The “Not One, Not Two, Not Three” Club in Miami isn’t some hot spot of South Beach nightlife. It is, instead, a state of mind, with enough swagger, ego and even arrogance that you might think twice about which side of the velvet rope you prefer to be on.
That notorious boast three years ago was part of the thumping music-and-laser show that served as the first public appearance of Miami’s Big Three – LeBron James, Dwyane Wade and Chris Bosh. It rightfully has been mocked and ridiculed ever since – hey, the fellas got a little excited – and remains one of the chief reasons that crew has more critics than fans, maybe several times over.
But the Heat’s second consecutive NBA championships not only edged all that hubris a little closer to the truth, it shifted some number of Heat skeptics or, er, dislikers over to the other side. Including perhaps the oldest and perhaps most sage new member.
John Kundla, the first NBA coach ever to string together three NBA titles, turned 97 Wednesday. He is the oldest living member of the Naismith Memorial Basketball Hall of Fame. He is, somehow, both legendary and overlooked, because his success with the Minneapolis Lakers came not just before James, Michael Jordan, Larry Bird or Magic Johnson took the league to new popularity but before Oscar Robertson, Wilt Chamberlain and Bill Russell even arrived.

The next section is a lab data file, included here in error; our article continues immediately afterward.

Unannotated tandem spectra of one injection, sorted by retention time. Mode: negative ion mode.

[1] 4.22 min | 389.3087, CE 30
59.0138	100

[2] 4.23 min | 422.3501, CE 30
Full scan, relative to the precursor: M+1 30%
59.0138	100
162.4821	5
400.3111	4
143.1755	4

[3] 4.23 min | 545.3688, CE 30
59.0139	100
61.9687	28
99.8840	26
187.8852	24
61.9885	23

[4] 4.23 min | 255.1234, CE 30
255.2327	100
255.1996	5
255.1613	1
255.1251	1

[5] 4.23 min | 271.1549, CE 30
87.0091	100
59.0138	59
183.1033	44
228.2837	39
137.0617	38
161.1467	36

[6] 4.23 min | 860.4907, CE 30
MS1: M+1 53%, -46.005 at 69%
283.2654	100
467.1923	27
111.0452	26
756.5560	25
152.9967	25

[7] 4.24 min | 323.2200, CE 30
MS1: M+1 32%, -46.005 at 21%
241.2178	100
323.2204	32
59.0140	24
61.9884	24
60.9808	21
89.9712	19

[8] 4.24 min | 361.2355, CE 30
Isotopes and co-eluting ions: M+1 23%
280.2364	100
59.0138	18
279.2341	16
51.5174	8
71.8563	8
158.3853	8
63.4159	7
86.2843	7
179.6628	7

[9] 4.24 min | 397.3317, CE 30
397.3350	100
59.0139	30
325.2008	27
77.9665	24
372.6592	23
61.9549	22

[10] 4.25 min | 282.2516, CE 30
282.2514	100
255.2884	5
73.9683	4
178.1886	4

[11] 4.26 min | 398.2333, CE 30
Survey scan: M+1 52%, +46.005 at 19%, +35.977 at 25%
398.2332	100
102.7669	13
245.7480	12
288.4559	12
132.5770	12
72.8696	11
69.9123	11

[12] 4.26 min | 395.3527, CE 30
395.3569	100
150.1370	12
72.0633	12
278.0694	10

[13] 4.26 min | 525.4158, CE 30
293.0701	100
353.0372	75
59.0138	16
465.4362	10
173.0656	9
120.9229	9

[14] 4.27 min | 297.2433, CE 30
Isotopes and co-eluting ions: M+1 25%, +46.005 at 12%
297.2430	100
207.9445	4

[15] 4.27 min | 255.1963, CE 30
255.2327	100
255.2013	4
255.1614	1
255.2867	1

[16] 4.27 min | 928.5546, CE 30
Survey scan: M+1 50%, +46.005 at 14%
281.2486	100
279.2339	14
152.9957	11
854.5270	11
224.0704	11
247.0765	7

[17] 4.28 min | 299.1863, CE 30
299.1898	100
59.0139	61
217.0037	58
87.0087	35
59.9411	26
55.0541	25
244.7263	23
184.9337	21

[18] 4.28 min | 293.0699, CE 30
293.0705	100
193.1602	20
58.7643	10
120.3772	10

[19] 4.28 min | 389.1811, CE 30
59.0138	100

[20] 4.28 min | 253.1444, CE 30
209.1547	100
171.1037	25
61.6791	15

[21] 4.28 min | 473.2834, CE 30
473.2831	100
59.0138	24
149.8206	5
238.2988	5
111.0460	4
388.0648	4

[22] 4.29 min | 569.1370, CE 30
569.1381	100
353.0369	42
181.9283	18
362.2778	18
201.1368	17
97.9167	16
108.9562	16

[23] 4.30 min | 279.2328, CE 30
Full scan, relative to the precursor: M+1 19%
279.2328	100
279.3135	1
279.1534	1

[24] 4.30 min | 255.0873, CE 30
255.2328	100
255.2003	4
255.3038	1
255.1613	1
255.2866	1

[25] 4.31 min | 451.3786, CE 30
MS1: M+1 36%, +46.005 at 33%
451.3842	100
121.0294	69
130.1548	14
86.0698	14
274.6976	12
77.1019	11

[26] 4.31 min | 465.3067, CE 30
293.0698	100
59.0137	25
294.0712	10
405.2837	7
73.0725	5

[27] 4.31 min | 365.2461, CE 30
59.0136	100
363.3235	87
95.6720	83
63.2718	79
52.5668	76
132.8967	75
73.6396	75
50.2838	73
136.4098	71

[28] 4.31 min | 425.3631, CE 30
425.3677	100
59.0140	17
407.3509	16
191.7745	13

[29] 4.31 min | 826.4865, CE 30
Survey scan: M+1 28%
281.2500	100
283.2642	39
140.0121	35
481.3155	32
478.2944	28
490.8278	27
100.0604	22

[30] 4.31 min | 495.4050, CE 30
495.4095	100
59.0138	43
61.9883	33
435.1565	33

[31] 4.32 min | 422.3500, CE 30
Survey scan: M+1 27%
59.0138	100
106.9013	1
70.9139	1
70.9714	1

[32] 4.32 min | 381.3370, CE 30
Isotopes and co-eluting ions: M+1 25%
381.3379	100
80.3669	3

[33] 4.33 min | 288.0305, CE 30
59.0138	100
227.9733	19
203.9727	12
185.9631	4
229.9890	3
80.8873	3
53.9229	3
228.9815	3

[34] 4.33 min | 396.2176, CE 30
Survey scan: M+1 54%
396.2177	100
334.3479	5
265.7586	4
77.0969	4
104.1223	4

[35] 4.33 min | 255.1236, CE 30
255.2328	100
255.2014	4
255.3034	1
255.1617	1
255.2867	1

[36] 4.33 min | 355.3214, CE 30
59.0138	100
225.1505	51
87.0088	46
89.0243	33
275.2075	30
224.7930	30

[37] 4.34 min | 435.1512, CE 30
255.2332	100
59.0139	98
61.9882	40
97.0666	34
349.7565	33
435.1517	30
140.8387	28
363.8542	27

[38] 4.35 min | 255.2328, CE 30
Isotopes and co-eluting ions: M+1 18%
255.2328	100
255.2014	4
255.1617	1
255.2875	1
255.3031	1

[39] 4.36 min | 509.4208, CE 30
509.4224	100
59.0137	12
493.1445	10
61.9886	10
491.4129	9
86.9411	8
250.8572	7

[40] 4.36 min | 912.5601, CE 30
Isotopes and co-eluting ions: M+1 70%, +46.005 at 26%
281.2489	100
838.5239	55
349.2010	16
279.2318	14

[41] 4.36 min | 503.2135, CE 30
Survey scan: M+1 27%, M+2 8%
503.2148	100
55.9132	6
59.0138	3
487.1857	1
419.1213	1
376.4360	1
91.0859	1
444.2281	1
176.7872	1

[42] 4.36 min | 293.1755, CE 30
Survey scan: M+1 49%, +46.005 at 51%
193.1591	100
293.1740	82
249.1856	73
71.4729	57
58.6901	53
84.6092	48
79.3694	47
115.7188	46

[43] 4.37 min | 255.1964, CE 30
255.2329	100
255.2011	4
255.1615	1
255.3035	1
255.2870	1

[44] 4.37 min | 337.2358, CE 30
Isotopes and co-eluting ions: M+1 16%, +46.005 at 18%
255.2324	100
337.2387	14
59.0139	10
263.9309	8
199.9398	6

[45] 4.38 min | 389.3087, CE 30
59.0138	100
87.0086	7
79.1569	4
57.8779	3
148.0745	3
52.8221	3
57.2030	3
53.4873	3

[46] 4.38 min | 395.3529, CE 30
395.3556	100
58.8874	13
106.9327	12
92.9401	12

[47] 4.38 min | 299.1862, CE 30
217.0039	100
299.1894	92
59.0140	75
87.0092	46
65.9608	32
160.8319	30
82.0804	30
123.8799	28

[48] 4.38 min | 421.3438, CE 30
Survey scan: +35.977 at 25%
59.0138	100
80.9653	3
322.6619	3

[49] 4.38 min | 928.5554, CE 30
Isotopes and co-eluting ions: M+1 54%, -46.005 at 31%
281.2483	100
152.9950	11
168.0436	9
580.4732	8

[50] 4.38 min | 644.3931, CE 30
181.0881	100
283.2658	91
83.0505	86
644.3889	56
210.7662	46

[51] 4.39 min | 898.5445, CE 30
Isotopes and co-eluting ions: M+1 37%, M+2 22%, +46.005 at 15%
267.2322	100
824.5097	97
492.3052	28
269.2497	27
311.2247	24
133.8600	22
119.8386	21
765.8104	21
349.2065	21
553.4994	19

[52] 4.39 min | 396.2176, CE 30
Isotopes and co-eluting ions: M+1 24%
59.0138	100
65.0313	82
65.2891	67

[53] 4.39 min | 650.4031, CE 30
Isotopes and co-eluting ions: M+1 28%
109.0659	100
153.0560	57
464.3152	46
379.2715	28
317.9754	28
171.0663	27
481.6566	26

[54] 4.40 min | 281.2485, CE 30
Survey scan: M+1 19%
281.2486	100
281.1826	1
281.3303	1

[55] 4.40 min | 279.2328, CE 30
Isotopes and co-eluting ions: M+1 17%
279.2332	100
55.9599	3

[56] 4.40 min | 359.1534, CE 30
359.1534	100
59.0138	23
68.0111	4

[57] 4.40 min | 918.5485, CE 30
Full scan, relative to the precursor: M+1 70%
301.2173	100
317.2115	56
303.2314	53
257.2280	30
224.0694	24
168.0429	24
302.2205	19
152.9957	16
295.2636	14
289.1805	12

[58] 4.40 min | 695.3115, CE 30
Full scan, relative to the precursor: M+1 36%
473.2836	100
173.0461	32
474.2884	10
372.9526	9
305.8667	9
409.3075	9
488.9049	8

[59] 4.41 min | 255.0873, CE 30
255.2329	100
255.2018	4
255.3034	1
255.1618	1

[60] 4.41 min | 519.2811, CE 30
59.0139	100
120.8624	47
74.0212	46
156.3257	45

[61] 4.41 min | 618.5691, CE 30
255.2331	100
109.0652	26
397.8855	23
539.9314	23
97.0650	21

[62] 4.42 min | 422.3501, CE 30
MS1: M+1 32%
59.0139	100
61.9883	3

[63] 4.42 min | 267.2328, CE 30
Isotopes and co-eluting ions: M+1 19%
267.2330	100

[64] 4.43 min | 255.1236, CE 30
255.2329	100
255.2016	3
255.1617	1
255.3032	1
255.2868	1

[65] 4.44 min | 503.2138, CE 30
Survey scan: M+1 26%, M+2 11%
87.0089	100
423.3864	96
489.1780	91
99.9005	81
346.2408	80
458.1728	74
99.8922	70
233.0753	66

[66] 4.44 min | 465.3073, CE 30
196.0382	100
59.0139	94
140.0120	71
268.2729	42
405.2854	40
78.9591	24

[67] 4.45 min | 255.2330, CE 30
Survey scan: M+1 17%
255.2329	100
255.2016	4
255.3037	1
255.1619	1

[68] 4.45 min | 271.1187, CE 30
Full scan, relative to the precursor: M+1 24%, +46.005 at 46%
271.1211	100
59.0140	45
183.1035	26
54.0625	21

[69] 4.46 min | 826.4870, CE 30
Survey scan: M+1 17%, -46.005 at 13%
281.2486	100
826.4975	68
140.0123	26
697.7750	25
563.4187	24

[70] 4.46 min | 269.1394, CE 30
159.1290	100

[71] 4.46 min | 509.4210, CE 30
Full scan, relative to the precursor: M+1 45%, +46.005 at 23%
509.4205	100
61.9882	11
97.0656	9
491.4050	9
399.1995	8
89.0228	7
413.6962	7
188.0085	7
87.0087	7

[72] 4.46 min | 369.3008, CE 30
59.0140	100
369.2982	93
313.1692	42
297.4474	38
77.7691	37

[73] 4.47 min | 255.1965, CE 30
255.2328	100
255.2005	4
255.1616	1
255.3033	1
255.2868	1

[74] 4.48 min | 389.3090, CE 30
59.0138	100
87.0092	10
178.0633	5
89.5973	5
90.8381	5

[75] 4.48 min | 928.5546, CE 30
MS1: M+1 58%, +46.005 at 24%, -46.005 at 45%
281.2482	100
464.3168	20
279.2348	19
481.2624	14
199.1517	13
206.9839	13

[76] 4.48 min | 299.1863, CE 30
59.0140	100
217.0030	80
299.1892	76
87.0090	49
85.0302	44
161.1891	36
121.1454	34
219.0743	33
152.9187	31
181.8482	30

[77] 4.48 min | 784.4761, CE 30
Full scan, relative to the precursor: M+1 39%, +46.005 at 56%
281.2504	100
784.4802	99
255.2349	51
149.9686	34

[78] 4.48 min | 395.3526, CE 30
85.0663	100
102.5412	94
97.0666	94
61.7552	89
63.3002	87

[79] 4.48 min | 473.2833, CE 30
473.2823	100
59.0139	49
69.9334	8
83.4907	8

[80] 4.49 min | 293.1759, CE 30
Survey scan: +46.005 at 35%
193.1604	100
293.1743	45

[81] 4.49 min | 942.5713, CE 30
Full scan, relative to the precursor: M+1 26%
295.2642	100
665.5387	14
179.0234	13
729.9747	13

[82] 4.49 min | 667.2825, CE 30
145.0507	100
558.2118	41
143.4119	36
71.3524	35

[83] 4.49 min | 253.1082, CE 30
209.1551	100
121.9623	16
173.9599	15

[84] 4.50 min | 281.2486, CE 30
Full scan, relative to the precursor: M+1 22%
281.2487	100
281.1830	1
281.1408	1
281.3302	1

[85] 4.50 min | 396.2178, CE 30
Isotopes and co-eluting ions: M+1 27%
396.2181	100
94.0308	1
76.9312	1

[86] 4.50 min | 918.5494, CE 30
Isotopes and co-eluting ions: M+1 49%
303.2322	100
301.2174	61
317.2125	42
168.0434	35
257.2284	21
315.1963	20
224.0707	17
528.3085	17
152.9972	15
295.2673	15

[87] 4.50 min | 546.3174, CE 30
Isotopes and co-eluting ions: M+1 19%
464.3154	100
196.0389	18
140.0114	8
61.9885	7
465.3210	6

Kundla steered the George Mikan-era Lakers to five NBA championships in six seasons from 1949 to 1954. And he told Chris Tomasson of FoxSportsFlorida.com that he hopes Miami matches or tops that achievement:
Kundla next season would be proud to welcome [Erik] Spoelstra into the exclusive club of NBA coaches who have won three titles in a row. He even thinks Spoelstra and his Heat could end up claiming more overall titles than Kundla did with the Lakers.
Kundla won five, tied with [Heat president Pat] Riley for third most in NBA history. [Phil] Jackson, whose three-peats came with Chicago from 1991-93 and 1996-98 and with the Lakers from 2000-02, has claimed 11 and [Boston’s Red] Auerbach nine.
“We won five, but I’m saying that Miami is going to do better than that,” said Kundla, who also won NBA titles in 1949 and 1950. “LeBron has some good years left. They have good players and good coaching and a real good general manager (Riley). It takes a little but of luck. There’s always injuries. But I hope they do it.”
Kundla last coached in the NBA at age 42. He left the Lakers before they left Minneapolis, taking over as head coach at the University of Minnesota before retiring as a coach entirely at age 51.
But he still follows the game and said he watched The Finals with some fellow residents of the Minneapolis nursing home where they live. He planned to celebrate his birthday Wednesday with his five living children.
One more sneak preview: Kundla, who coached five Hall of Famers on his five NBA championship teams (with one BAA title to start it all in 1948 to start it all), already considers James to be one of the five greatest players in history.